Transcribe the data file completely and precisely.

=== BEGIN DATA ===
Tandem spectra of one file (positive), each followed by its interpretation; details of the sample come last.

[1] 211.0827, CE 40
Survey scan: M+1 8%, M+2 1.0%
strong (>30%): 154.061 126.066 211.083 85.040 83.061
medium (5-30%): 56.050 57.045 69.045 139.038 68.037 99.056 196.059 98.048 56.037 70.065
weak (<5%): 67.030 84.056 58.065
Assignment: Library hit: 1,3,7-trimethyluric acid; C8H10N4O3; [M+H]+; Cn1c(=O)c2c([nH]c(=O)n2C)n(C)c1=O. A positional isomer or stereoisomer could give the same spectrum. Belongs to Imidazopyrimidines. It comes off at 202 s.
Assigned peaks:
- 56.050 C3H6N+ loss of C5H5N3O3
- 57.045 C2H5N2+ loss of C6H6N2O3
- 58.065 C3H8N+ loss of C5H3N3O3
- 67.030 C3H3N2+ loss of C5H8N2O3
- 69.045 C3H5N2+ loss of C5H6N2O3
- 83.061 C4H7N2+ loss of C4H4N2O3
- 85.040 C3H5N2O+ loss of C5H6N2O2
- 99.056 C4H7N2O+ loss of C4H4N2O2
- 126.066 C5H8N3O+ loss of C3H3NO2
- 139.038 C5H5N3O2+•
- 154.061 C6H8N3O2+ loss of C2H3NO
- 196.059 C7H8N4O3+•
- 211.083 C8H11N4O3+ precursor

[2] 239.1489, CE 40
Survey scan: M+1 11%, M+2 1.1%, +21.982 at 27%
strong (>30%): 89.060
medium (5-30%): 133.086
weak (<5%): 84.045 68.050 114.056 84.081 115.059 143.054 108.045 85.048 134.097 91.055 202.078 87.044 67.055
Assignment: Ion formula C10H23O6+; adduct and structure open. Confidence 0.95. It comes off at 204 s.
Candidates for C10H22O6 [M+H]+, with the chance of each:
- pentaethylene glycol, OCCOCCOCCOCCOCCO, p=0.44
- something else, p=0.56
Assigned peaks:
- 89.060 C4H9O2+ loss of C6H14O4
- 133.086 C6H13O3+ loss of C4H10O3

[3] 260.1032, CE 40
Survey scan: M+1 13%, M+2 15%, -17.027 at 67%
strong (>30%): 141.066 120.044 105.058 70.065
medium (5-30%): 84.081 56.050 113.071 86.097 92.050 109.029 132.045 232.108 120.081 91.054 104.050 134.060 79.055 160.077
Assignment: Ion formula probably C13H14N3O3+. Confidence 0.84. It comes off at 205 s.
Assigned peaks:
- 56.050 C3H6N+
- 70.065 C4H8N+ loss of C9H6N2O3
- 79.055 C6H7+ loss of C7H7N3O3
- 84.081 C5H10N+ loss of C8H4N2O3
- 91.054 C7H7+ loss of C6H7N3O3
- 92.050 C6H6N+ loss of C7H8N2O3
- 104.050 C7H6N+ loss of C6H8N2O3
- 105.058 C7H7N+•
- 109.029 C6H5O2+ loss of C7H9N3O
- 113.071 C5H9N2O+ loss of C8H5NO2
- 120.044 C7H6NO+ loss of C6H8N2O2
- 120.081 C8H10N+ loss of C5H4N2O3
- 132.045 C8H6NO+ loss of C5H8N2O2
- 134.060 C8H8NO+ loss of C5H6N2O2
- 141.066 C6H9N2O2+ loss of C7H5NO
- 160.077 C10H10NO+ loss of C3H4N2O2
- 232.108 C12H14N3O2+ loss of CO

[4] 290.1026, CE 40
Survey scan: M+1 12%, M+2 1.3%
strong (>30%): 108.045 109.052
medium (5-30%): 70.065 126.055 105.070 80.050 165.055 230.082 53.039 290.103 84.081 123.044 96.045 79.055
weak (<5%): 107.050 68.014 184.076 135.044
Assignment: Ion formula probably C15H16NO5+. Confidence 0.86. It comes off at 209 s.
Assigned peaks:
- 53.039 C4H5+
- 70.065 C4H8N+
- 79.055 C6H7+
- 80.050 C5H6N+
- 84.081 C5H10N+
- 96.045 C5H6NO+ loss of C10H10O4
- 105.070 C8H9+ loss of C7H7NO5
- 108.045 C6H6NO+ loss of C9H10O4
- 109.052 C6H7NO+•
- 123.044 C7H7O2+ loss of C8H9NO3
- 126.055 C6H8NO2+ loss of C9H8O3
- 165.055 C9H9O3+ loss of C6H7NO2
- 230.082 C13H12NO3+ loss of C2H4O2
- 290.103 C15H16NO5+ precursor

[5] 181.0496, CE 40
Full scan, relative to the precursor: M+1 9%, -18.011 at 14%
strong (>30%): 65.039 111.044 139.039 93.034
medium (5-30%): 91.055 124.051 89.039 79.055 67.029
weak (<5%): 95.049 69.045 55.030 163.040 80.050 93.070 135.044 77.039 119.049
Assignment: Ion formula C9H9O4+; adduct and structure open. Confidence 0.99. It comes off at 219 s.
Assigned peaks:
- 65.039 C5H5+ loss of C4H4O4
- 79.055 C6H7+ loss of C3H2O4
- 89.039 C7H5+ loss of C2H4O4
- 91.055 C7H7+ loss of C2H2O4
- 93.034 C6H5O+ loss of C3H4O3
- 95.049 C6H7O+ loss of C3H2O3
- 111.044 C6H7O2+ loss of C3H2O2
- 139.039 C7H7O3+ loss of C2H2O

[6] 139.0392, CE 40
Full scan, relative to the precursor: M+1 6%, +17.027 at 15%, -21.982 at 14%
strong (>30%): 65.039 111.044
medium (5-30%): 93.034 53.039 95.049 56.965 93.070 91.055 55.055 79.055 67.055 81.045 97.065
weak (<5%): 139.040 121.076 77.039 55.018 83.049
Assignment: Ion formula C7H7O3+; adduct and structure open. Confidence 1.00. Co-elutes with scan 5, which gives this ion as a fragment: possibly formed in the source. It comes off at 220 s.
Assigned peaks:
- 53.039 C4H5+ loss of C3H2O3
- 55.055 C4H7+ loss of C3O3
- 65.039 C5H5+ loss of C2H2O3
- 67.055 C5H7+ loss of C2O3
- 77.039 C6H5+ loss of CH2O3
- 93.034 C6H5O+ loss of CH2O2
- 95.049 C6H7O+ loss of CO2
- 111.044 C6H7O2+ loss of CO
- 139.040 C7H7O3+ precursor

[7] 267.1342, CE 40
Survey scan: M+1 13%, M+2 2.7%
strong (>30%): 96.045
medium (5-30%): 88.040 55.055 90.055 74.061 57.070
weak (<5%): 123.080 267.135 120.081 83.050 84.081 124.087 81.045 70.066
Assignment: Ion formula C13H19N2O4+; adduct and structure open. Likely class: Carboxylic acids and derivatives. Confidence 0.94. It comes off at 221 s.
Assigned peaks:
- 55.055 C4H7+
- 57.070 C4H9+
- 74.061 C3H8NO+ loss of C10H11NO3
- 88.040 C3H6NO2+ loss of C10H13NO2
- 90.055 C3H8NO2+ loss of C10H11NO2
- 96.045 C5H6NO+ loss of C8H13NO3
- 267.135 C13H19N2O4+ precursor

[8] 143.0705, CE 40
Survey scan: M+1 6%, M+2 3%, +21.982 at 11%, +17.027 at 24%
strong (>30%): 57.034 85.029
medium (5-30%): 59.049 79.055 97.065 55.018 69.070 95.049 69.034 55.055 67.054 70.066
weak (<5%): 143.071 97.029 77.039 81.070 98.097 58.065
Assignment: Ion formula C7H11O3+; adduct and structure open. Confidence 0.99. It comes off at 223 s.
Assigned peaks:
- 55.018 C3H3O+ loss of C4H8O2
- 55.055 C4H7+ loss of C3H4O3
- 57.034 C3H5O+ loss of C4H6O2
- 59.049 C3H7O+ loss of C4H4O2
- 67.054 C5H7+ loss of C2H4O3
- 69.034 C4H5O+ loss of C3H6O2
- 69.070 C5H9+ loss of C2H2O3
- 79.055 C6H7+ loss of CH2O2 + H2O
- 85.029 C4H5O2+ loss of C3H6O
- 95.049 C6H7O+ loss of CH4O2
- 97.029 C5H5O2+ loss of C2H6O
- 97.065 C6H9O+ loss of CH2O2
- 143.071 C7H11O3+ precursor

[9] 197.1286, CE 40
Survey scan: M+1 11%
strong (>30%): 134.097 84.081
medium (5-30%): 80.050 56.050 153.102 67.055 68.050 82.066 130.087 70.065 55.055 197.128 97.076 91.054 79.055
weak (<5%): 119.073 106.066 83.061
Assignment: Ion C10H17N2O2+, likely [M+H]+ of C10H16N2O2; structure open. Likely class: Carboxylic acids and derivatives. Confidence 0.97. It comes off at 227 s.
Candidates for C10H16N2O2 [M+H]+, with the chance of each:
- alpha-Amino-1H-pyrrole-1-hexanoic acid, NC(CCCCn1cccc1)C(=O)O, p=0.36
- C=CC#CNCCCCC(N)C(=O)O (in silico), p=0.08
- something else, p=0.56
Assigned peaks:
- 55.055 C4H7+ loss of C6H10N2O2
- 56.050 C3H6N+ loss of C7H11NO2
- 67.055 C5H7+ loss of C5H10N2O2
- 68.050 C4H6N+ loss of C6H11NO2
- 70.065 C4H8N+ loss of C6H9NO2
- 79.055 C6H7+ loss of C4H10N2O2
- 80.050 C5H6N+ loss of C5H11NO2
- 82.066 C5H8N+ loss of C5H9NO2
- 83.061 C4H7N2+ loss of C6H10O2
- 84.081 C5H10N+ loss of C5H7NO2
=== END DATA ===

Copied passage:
Tandem spectra of one file (positive), each followed by its interpretation; details of the sample come last.

[1] 211.0827, CE 40
Survey scan: M+1 8%, M+2 1.0%
strong (>30%): 154.061 126.066 211.083 85.040 83.061
medium (5-30%): 56.050 57.045 69.045 139.038 68.037 99.056 196.059 98.048 56.037 70.065
weak (<5%): 67.030 84.056 58.065
Assignment: Library hit: 1,3,7-trimethyluric acid; C8H10N4O3; [M+H]+; Cn1c(=O)c2c([nH]c(=O)n2C)n(C)c1=O. A positional isomer or stereoisomer could give the same spectrum. Belongs to Imidazopyrimidines. It comes off at 202 s.
Assigned peaks:
- 56.050 C3H6N+ loss of C5H5N3O3
- 57.045 C2H5N2+ loss of C6H6N2O3
- 58.065 C3H8N+ loss of C5H3N3O3
- 67.030 C3H3N2+ loss of C5H8N2O3
- 69.045 C3H5N2+ loss of C5H6N2O3
- 83.061 C4H7N2+ loss of C4H4N2O3
- 85.040 C3H5N2O+ loss of C5H6N2O2
- 99.056 C4H7N2O+ loss of C4H4N2O2
- 126.066 C5H8N3O+ loss of C3H3NO2
- 139.038 C5H5N3O2+•
- 154.061 C6H8N3O2+ loss of C2H3NO
- 196.059 C7H8N4O3+•
- 211.083 C8H11N4O3+ precursor

[2] 239.1489, CE 40
Survey scan: M+1 11%, M+2 1.1%, +21.982 at 27%
strong (>30%): 89.060
medium (5-30%): 133.086
weak (<5%): 84.045 68.050 114.056 84.081 115.059 143.054 108.045 85.048 134.097 91.055 202.078 87.044 67.055
Assignment: Ion formula C10H23O6+; adduct and structure open. Confidence 0.95. It comes off at 204 s.
Candidates for C10H22O6 [M+H]+, with the chance of each:
- pentaethylene glycol, OCCOCCOCCOCCOCCO, p=0.44
- something else, p=0.56
Assigned peaks:
- 89.060 C4H9O2+ loss of C6H14O4
- 133.086 C6H13O3+ loss of C4H10O3

[3] 260.1032, CE 40
Survey scan: M+1 13%, M+2 15%, -17.027 at 67%
strong (>30%): 141.066 120.044 105.058 70.065
medium (5-30%): 84.081 56.050 113.071 86.097 92.050 109.029 132.045 232.108 120.081 91.054 104.050 134.060 79.055 160.077
Assignment: Ion formula probably C13H14N3O3+. Confidence 0.84. It comes off at 205 s.
Assigned peaks:
- 56.050 C3H6N+
- 70.065 C4H8N+ loss of C9H6N2O3
- 79.055 C6H7+ loss of C7H7N3O3
- 84.081 C5H10N+ loss of C8H4N2O3
- 91.054 C7H7+ loss of C6H7N3O3
- 92.050 C6H6N+ loss of C7H8N2O3
- 104.050 C7H6N+ loss of C6H8N2O3
- 105.058 C7H7N+•
- 109.029 C6H5O2+ loss of C7H9N3O
- 113.071 C5H9N2O+ loss of C8H5NO2
- 120.044 C7H6NO+ loss of C6H8N2O2
- 120.081 C8H10N+ loss of C5H4N2O3
- 132.045 C8H6NO+ loss of C5H8N2O2
- 134.060 C8H8NO+ loss of C5H6N2O2
- 141.066 C6H9N2O2+ loss of C7H5NO
- 160.077 C10H10NO+ loss of C3H4N2O2
- 232.108 C12H14N3O2+ loss of CO

[4] 290.1026, CE 40
Survey scan: M+1 12%, M+2 1.3%
strong (>30%): 108.045 109.052
medium (5-30%): 70.065 126.055 105.070 80.050 165.055 230.082 53.039 290.103 84.081 123.044 96.045 79.055
weak (<5%): 107.050 68.014 184.076 135.044
Assignment: Ion formula probably C15H16NO5+. Confidence 0.86. It comes off at 209 s.
Assigned peaks:
- 53.039 C4H5+
- 70.065 C4H8N+
- 79.055 C6H7+
- 80.050 C5H6N+
- 84.081 C5H10N+
- 96.045 C5H6NO+ loss of C10H10O4
- 105.070 C8H9+ loss of C7H7NO5
- 108.045 C6H6NO+ loss of C9H10O4
- 109.052 C6H7NO+•
- 123.044 C7H7O2+ loss of C8H9NO3
- 126.055 C6H8NO2+ loss of C9H8O3
- 165.055 C9H9O3+ loss of C6H7NO2
- 230.082 C13H12NO3+ loss of C2H4O2
- 290.103 C15H16NO5+ precursor

[5] 181.0496, CE 40
Full scan, relative to the precursor: M+1 9%, -18.011 at 14%
strong (>30%): 65.039 111.044 139.039 93.034
medium (5-30%): 91.055 124.051 89.039 79.055 67.029
weak (<5%): 95.049 69.045 55.030 163.040 80.050 93.070 135.044 77.039 119.049
Assignment: Ion formula C9H9O4+; adduct and structure open. Confidence 0.99. It comes off at 219 s.
Assigned peaks:
- 65.039 C5H5+ loss of C4H4O4
- 79.055 C6H7+ loss of C3H2O4
- 89.039 C7H5+ loss of C2H4O4
- 91.055 C7H7+ loss of C2H2O4
- 93.034 C6H5O+ loss of C3H4O3
- 95.049 C6H7O+ loss of C3H2O3
- 111.044 C6H7O2+ loss of C3H2O2
- 139.039 C7H7O3+ loss of C2H2O

[6] 139.0392, CE 40
Full scan, relative to the precursor: M+1 6%, +17.027 at 15%, -21.982 at 14%
strong (>30%): 65.039 111.044
medium (5-30%): 93.034 53.039 95.049 56.965 93.070 91.055 55.055 79.055 67.055 81.045 97.065
weak (<5%): 139.040 121.076 77.039 55.018 83.049
Assignment: Ion formula C7H7O3+; adduct and structure open. Confidence 1.00. Co-elutes with scan 5, which gives this ion as a fragment: possibly formed in the source. It comes off at 220 s.
Assigned peaks:
- 53.039 C4H5+ loss of C3H2O3
- 55.055 C4H7+ loss of C3O3
- 65.039 C5H5+ loss of C2H2O3
- 67.055 C5H7+ loss of C2O3
- 77.039 C6H5+ loss of CH2O3
- 93.034 C6H5O+ loss of CH2O2
- 95.049 C6H7O+ loss of CO2
- 111.044 C6H7O2+ loss of CO
- 139.040 C7H7O3+ precursor

[7] 267.1342, CE 40
Survey scan: M+1 13%, M+2 2.7%
strong (>30%): 96.045
medium (5-30%): 88.040 55.055 90.055 74.061 57.070
weak (<5%): 123.080 267.135 120.081 83.050 84.081 124.087 81.045 70.066
Assignment: Ion formula C13H19N2O4+; adduct and structure open. Likely class: Carboxylic acids and derivatives. Confidence 0.94. It comes off at 221 s.
Assigned peaks:
- 55.055 C4H7+
- 57.070 C4H9+
- 74.061 C3H8NO+ loss of C10H11NO3
- 88.040 C3H6NO2+ loss of C10H13NO2
- 90.055 C3H8NO2+ loss of C10H11NO2
- 96.045 C5H6NO+ loss of C8H13NO3
- 267.135 C13H19N2O4+ precursor

[8] 143.0705, CE 40
Survey scan: M+1 6%, M+2 3%, +21.982 at 11%, +17.027 at 24%
strong (>30%): 57.034 85.029
medium (5-30%): 59.049 79.055 97.065 55.018 69.070 95.049 69.034 55.055 67.054 70.066
weak (<5%): 143.071 97.029 77.039 81.070 98.097 58.065
Assignment: Ion formula C7H11O3+; adduct and structure open. Confidence 0.99. It comes off at 223 s.
Assigned peaks:
- 55.018 C3H3O+ loss of C4H8O2
- 55.055 C4H7+ loss of C3H4O3
- 57.034 C3H5O+ loss of C4H6O2
- 59.049 C3H7O+ loss of C4H4O2
- 67.054 C5H7+ loss of C2H4O3
- 69.034 C4H5O+ loss of C3H6O2
- 69.070 C5H9+ loss of C2H2O3
- 79.055 C6H7+ loss of CH2O2 + H2O
- 85.029 C4H5O2+ loss of C3H6O
- 95.049 C6H7O+ loss of CH4O2
- 97.029 C5H5O2+ loss of C2H6O
- 97.065 C6H9O+ loss of CH2O2
- 143.071 C7H11O3+ precursor

[9] 197.1286, CE 40
Survey scan: M+1 11%
strong (>30%): 134.097 84.081
medium (5-30%): 80.050 56.050 153.102 67.055 68.050 82.066 130.087 70.065 55.055 197.128 97.076 91.054 79.055
weak (<5%): 119.073 106.066 83.061
Assignment: Ion C10H17N2O2+, likely [M+H]+ of C10H16N2O2; structure open. Likely class: Carboxylic acids and derivatives. Confidence 0.97. It comes off at 227 s.
Candidates for C10H16N2O2 [M+H]+, with the chance of each:
- alpha-Amino-1H-pyrrole-1-hexanoic acid, NC(CCCCn1cccc1)C(=O)O, p=0.36
- C=CC#CNCCCCC(N)C(=O)O (in silico), p=0.08
- something else, p=0.56
Assigned peaks:
- 55.055 C4H7+ loss of C6H10N2O2
- 56.050 C3H6N+ loss of C7H11NO2
- 67.055 C5H7+ loss of C5H10N2O2
- 68.050 C4H6N+ loss of C6H11NO2
- 70.065 C4H8N+ loss of C6H9NO2
- 79.055 C6H7+ loss of C4H10N2O2
- 80.050 C5H6N+ loss of C5H11NO2
- 82.066 C5H8N+ loss of C5H9NO2
- 83.061 C4H7N2+ loss of C6H10O2
- 84.081 C5H10N+ loss of C5H7NO2